The Gulf is the fastest-growing music territory in the world, uniquely poised to spearhead a global influence similar to K-pop or cultural phenomenon the British Invasion.
For that to happen, however, a supportive ecosystem is needed to help it thrive, Recording Academy chief executive Harvey Mason Jr said during his talk, Music and Influence on Global Culture, at the Culture Summit Abu Dhabi on Monday.
“I am excited and optimistic about what’s happening musically around the world, but particularly this region,” he said. “There's such a rich heritage here. The music legacy is deep. I don't see why the next global superstar, the next sound, couldn't come from right here.”
As the Culture Summit Abu Dhabi looks into bolstering the creative industry, Mason Jr said it was important to provide education, training, and the infrastructure to support local and regional artists.
“K-pop didn't just appear out of nowhere. Rap music didn't just appear out of nowhere. The Beatles and the British Invasion didn’t just pop up. All that came out of a supportive ecosystem that helped nourish the artists, music teachers, venue owners, local studios and intellectual production protection strategies,” he said.
“I see no higher purpose than nourishing creators, supporting the music of communities and cities, building music markets and regional music scenes. It's not only good for those communities, or those countries or those regions, it's good for all of us.”
Mason Jr was in a recording studio in Qatar earlier this year when he got the chance to hear one of the songs written for the Fifa World Cup Qatar 2022.
The songwriter and producer, who has worked with Aretha Franklin, Michael Jackson and Britney Spears, among other big names, didn't specify the title of the song, but said to him, it represented “the miracle of music” and its ability to overcome borders.
“The song was beautiful. My favourite part was that it was sung in three different languages by three artists. I heard Arabic, I heard English, I heard Spanish, all in one song. Hearing it in the studio was a moment that hit me. I knew that the future wasn't almost here. The future is here.”
Music was a highlight of the second day of the Culture Summit Abu Dhabi, with several international award-winning figures and experts speaking on the region’s potential to expand globally in the digital age.
“The music industry grew 35 per cent in 2021,” Mason Jr said. “Streaming is skyrocketing. Platforms like TikTok, Instagram reels and YouTube shorts are all seeing a huge growth here. There’s so much fantastic innovation going on. There’s this energy here that anything is possible. You only need to look at streamers like Anghami to see the pace of change. From 30 million annual users in 2017, it now has more than 70 million users and becoming the first Arabic technology company to be listed on Nasdaq stock exchange.”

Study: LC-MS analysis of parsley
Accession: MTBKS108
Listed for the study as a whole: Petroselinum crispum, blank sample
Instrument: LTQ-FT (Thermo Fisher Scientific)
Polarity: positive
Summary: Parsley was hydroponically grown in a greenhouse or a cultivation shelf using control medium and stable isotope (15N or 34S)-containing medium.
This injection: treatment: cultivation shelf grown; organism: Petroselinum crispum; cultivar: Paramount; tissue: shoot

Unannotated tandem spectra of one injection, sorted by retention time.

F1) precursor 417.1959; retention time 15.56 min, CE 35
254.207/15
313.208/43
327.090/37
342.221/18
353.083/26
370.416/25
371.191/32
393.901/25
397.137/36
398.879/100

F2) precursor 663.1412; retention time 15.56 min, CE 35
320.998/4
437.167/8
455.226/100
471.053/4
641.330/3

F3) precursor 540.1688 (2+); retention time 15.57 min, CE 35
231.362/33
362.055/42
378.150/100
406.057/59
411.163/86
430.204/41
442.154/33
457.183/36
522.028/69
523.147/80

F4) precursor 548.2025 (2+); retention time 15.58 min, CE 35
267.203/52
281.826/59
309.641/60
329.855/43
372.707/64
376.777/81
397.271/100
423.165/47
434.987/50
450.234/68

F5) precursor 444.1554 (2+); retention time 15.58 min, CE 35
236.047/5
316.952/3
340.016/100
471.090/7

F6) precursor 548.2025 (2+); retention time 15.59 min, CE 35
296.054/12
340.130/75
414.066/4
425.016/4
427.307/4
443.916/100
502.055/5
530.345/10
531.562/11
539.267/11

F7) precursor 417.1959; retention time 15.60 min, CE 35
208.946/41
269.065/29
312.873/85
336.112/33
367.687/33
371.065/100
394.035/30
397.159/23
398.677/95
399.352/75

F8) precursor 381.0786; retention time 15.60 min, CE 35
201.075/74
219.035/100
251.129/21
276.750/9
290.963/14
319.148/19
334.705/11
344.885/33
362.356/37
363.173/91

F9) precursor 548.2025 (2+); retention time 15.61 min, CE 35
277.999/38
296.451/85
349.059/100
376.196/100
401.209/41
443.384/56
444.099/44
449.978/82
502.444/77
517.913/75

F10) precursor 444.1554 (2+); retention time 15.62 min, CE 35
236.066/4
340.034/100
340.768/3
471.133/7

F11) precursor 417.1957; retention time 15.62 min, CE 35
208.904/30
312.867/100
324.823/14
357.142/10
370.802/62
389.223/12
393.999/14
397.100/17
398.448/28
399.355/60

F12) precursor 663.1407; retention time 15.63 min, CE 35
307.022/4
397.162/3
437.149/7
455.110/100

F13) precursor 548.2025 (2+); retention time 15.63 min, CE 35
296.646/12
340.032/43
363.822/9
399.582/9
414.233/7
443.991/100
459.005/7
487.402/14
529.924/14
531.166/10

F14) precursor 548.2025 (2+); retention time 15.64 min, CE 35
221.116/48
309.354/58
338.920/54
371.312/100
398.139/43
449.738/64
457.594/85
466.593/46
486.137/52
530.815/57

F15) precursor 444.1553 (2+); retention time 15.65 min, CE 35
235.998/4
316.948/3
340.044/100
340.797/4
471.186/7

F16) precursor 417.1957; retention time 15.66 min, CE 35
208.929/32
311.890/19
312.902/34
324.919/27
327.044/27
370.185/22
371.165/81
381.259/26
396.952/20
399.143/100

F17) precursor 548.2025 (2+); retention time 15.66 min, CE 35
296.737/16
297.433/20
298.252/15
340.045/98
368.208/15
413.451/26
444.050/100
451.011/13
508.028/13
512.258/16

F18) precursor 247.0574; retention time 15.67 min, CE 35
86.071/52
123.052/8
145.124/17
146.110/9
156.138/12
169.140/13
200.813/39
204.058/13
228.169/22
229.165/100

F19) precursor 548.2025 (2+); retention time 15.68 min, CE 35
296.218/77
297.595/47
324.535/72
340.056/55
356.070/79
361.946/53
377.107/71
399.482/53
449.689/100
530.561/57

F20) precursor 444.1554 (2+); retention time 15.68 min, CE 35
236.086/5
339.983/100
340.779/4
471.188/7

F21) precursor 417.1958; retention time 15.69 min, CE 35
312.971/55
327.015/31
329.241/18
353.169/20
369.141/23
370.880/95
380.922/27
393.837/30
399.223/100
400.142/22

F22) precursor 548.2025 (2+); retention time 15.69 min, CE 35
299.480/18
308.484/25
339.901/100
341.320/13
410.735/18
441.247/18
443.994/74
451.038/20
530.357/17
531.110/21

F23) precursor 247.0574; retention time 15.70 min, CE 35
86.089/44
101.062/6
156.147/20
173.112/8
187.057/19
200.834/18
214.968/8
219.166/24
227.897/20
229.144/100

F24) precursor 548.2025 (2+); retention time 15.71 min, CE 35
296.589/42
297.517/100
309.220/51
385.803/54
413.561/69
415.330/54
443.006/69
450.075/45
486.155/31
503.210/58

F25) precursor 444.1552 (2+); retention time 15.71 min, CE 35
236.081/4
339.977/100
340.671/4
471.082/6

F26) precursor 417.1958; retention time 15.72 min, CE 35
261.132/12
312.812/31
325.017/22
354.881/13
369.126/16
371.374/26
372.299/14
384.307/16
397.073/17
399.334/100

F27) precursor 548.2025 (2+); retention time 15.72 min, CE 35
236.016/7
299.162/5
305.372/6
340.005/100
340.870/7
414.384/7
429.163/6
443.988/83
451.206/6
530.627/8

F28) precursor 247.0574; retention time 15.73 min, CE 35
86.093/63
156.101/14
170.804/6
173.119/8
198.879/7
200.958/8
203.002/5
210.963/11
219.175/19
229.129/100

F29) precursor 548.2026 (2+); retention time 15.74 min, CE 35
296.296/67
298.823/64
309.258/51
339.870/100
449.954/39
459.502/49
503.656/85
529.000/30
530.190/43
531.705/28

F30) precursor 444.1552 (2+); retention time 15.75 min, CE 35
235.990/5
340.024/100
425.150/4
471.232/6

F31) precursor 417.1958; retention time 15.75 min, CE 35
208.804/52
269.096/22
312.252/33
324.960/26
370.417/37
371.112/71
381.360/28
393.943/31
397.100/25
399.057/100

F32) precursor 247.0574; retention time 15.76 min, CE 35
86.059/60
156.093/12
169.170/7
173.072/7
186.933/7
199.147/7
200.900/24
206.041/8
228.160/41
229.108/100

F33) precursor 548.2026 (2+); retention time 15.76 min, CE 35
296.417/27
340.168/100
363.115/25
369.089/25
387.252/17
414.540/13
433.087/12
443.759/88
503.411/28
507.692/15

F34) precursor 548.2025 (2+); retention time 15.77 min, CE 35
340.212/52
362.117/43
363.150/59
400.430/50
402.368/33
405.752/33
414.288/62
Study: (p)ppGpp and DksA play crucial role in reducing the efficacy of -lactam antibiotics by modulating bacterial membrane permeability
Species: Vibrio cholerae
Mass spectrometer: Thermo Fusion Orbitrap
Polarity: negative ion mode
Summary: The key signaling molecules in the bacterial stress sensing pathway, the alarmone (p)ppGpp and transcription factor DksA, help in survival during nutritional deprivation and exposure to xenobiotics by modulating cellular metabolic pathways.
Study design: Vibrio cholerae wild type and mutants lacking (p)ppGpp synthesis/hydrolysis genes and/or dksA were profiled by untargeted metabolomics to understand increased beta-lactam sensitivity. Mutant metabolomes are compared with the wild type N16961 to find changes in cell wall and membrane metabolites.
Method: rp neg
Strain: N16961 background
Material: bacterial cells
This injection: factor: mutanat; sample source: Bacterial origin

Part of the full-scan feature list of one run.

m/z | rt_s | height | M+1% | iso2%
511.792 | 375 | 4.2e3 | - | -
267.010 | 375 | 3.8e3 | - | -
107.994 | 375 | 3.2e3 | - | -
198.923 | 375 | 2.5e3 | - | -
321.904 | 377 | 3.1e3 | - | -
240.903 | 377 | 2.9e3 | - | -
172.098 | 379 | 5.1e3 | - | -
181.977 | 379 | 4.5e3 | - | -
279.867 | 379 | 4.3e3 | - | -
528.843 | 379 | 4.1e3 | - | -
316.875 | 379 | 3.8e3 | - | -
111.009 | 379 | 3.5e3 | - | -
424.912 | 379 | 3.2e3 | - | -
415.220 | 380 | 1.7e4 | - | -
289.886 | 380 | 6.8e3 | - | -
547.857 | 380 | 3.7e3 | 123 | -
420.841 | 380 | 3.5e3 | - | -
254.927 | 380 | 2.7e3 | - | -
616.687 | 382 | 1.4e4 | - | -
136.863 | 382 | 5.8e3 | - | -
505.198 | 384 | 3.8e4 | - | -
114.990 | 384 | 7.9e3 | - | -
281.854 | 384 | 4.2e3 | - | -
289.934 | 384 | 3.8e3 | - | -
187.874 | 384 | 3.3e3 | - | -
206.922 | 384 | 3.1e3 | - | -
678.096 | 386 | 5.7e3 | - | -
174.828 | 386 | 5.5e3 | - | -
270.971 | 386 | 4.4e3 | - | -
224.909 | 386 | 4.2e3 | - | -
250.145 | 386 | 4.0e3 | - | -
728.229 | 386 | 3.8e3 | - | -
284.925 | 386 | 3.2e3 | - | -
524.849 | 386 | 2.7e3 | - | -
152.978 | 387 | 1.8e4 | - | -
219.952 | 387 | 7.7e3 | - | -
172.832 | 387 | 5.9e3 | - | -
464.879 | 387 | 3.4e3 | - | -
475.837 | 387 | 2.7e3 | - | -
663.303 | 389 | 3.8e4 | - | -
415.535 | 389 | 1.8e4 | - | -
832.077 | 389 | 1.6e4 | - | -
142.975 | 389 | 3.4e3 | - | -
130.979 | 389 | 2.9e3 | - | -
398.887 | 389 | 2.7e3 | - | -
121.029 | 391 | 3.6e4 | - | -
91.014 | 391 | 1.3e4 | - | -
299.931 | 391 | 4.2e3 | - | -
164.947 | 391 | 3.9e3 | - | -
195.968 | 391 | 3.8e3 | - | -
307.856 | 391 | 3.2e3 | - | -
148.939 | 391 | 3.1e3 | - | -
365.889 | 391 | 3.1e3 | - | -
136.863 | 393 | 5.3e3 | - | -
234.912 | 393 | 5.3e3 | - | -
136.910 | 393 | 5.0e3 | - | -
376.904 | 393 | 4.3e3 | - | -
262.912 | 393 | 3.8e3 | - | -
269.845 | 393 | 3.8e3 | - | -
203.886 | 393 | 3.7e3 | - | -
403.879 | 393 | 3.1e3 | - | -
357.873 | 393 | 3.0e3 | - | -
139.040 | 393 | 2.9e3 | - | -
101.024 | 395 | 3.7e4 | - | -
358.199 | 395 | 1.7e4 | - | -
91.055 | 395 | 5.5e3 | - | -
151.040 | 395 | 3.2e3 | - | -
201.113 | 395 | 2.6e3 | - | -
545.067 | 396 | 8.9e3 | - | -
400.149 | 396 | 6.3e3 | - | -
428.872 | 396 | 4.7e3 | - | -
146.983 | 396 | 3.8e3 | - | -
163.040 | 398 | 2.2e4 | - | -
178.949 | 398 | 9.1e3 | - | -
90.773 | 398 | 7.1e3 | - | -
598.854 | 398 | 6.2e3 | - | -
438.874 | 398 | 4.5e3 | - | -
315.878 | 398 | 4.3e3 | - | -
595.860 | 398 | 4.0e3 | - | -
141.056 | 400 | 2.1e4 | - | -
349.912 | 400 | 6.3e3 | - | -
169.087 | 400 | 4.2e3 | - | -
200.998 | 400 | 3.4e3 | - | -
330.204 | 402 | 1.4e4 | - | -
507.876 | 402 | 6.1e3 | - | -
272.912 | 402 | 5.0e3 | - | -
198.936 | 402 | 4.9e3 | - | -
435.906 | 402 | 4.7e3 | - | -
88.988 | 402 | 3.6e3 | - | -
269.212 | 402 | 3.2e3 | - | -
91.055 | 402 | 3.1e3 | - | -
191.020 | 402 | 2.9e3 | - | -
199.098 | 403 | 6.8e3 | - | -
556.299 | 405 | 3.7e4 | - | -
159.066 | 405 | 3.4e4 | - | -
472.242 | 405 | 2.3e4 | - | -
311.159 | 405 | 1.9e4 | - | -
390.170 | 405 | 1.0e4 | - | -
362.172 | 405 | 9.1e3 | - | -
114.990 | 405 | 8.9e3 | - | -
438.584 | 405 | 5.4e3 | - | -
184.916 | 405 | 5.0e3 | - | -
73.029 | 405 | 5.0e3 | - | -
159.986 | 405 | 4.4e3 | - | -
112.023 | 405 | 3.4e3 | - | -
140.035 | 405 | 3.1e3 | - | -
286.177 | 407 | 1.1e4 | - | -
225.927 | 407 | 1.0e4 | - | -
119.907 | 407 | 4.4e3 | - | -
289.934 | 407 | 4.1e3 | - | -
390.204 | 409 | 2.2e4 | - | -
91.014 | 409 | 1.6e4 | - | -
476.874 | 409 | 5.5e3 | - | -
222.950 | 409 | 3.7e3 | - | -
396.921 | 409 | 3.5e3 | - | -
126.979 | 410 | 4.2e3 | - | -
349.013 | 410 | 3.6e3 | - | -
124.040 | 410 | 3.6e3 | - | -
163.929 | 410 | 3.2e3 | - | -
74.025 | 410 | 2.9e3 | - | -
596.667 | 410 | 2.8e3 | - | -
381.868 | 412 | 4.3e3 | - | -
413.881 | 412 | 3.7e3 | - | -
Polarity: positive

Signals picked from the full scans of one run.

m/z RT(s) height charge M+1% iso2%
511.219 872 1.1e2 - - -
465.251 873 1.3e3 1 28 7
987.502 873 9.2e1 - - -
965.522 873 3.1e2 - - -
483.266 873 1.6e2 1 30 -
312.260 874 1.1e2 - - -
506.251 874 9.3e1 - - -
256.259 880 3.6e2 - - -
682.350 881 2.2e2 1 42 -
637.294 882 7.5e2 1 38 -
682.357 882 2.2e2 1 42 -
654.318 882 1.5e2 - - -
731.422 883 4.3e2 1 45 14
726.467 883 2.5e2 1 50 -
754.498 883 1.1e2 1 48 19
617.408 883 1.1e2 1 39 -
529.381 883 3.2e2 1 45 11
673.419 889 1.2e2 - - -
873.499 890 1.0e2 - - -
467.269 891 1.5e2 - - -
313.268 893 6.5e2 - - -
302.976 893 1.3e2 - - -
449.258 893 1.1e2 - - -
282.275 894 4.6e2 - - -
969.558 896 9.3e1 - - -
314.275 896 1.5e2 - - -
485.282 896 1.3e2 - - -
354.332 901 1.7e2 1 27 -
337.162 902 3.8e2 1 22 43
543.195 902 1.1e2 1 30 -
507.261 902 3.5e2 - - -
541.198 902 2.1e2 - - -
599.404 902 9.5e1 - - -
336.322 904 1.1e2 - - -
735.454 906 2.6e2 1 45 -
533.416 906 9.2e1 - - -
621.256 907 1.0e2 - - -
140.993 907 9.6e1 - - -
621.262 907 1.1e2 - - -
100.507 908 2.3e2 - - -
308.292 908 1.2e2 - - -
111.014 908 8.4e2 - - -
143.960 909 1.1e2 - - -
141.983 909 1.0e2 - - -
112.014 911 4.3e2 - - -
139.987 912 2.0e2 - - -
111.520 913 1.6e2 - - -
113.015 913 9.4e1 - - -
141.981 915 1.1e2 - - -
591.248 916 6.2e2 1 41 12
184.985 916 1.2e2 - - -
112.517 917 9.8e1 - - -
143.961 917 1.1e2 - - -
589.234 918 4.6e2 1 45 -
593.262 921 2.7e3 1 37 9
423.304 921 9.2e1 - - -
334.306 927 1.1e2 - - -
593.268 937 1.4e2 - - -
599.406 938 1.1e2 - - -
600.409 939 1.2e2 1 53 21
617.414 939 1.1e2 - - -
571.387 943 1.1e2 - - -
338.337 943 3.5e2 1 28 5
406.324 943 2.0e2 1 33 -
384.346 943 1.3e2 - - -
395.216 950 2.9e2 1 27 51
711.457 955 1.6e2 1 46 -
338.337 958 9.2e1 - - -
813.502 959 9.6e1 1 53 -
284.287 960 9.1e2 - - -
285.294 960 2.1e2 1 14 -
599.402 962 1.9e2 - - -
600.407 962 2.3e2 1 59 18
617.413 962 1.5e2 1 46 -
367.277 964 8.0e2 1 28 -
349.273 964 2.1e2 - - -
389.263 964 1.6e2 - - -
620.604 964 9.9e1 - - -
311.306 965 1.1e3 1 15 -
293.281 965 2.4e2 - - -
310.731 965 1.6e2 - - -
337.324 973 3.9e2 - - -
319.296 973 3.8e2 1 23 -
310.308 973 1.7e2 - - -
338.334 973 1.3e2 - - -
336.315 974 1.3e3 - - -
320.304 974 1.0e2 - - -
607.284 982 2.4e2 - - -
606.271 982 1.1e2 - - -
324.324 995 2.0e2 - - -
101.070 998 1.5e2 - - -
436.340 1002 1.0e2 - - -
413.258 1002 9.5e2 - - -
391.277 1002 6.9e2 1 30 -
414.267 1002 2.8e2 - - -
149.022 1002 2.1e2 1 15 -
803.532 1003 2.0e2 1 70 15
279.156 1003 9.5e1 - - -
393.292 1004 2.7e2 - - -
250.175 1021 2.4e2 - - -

Listing examples of how regional artists have made an impact on a global level, Mason Jr cited Egyptian singer Mohamed Hamaki’s concert in September in collaboration with online game Fortnite, which “almost broke the platform with millions and millions and millions of views.”
“We’re paying attention. The world is paying attention,” he said. “Today, the world has never been small. Music is blowing through borders and boundaries, and languages and cultures. Right now, on the US charts, three of the top artists are all from outside of America.”
Jimmy Jam also said he is excited to see the unique sonic signatures that will come out of Arab cities. The Grammy Award-winning producer, along with his long-time collaborator Terry Lewis, has worked with several high-profile musicians from Janet Jackson and Prince to Mariah Carey and Usher.
Speaking in conversation with Recording Academy president Panos A Panay, Jam said he was looking forward to spending more time in Abu Dhabi to discover its musical identity.
“It'll be exciting to see what happens,” he said.
“All it takes really is one artist to really break out. Then everybody feels like, wow, oh, that must be the thing. That’s what happened when Prince broke out, everybody all of a sudden came to Minneapolis to figure out what that sound is. It's the same thing in Philadelphia or Detroit or a lot of towns. What's exciting is that there's an interest in music here, but it also seems there is going to be infrastructure to really uplift the musicians and the creative community here.”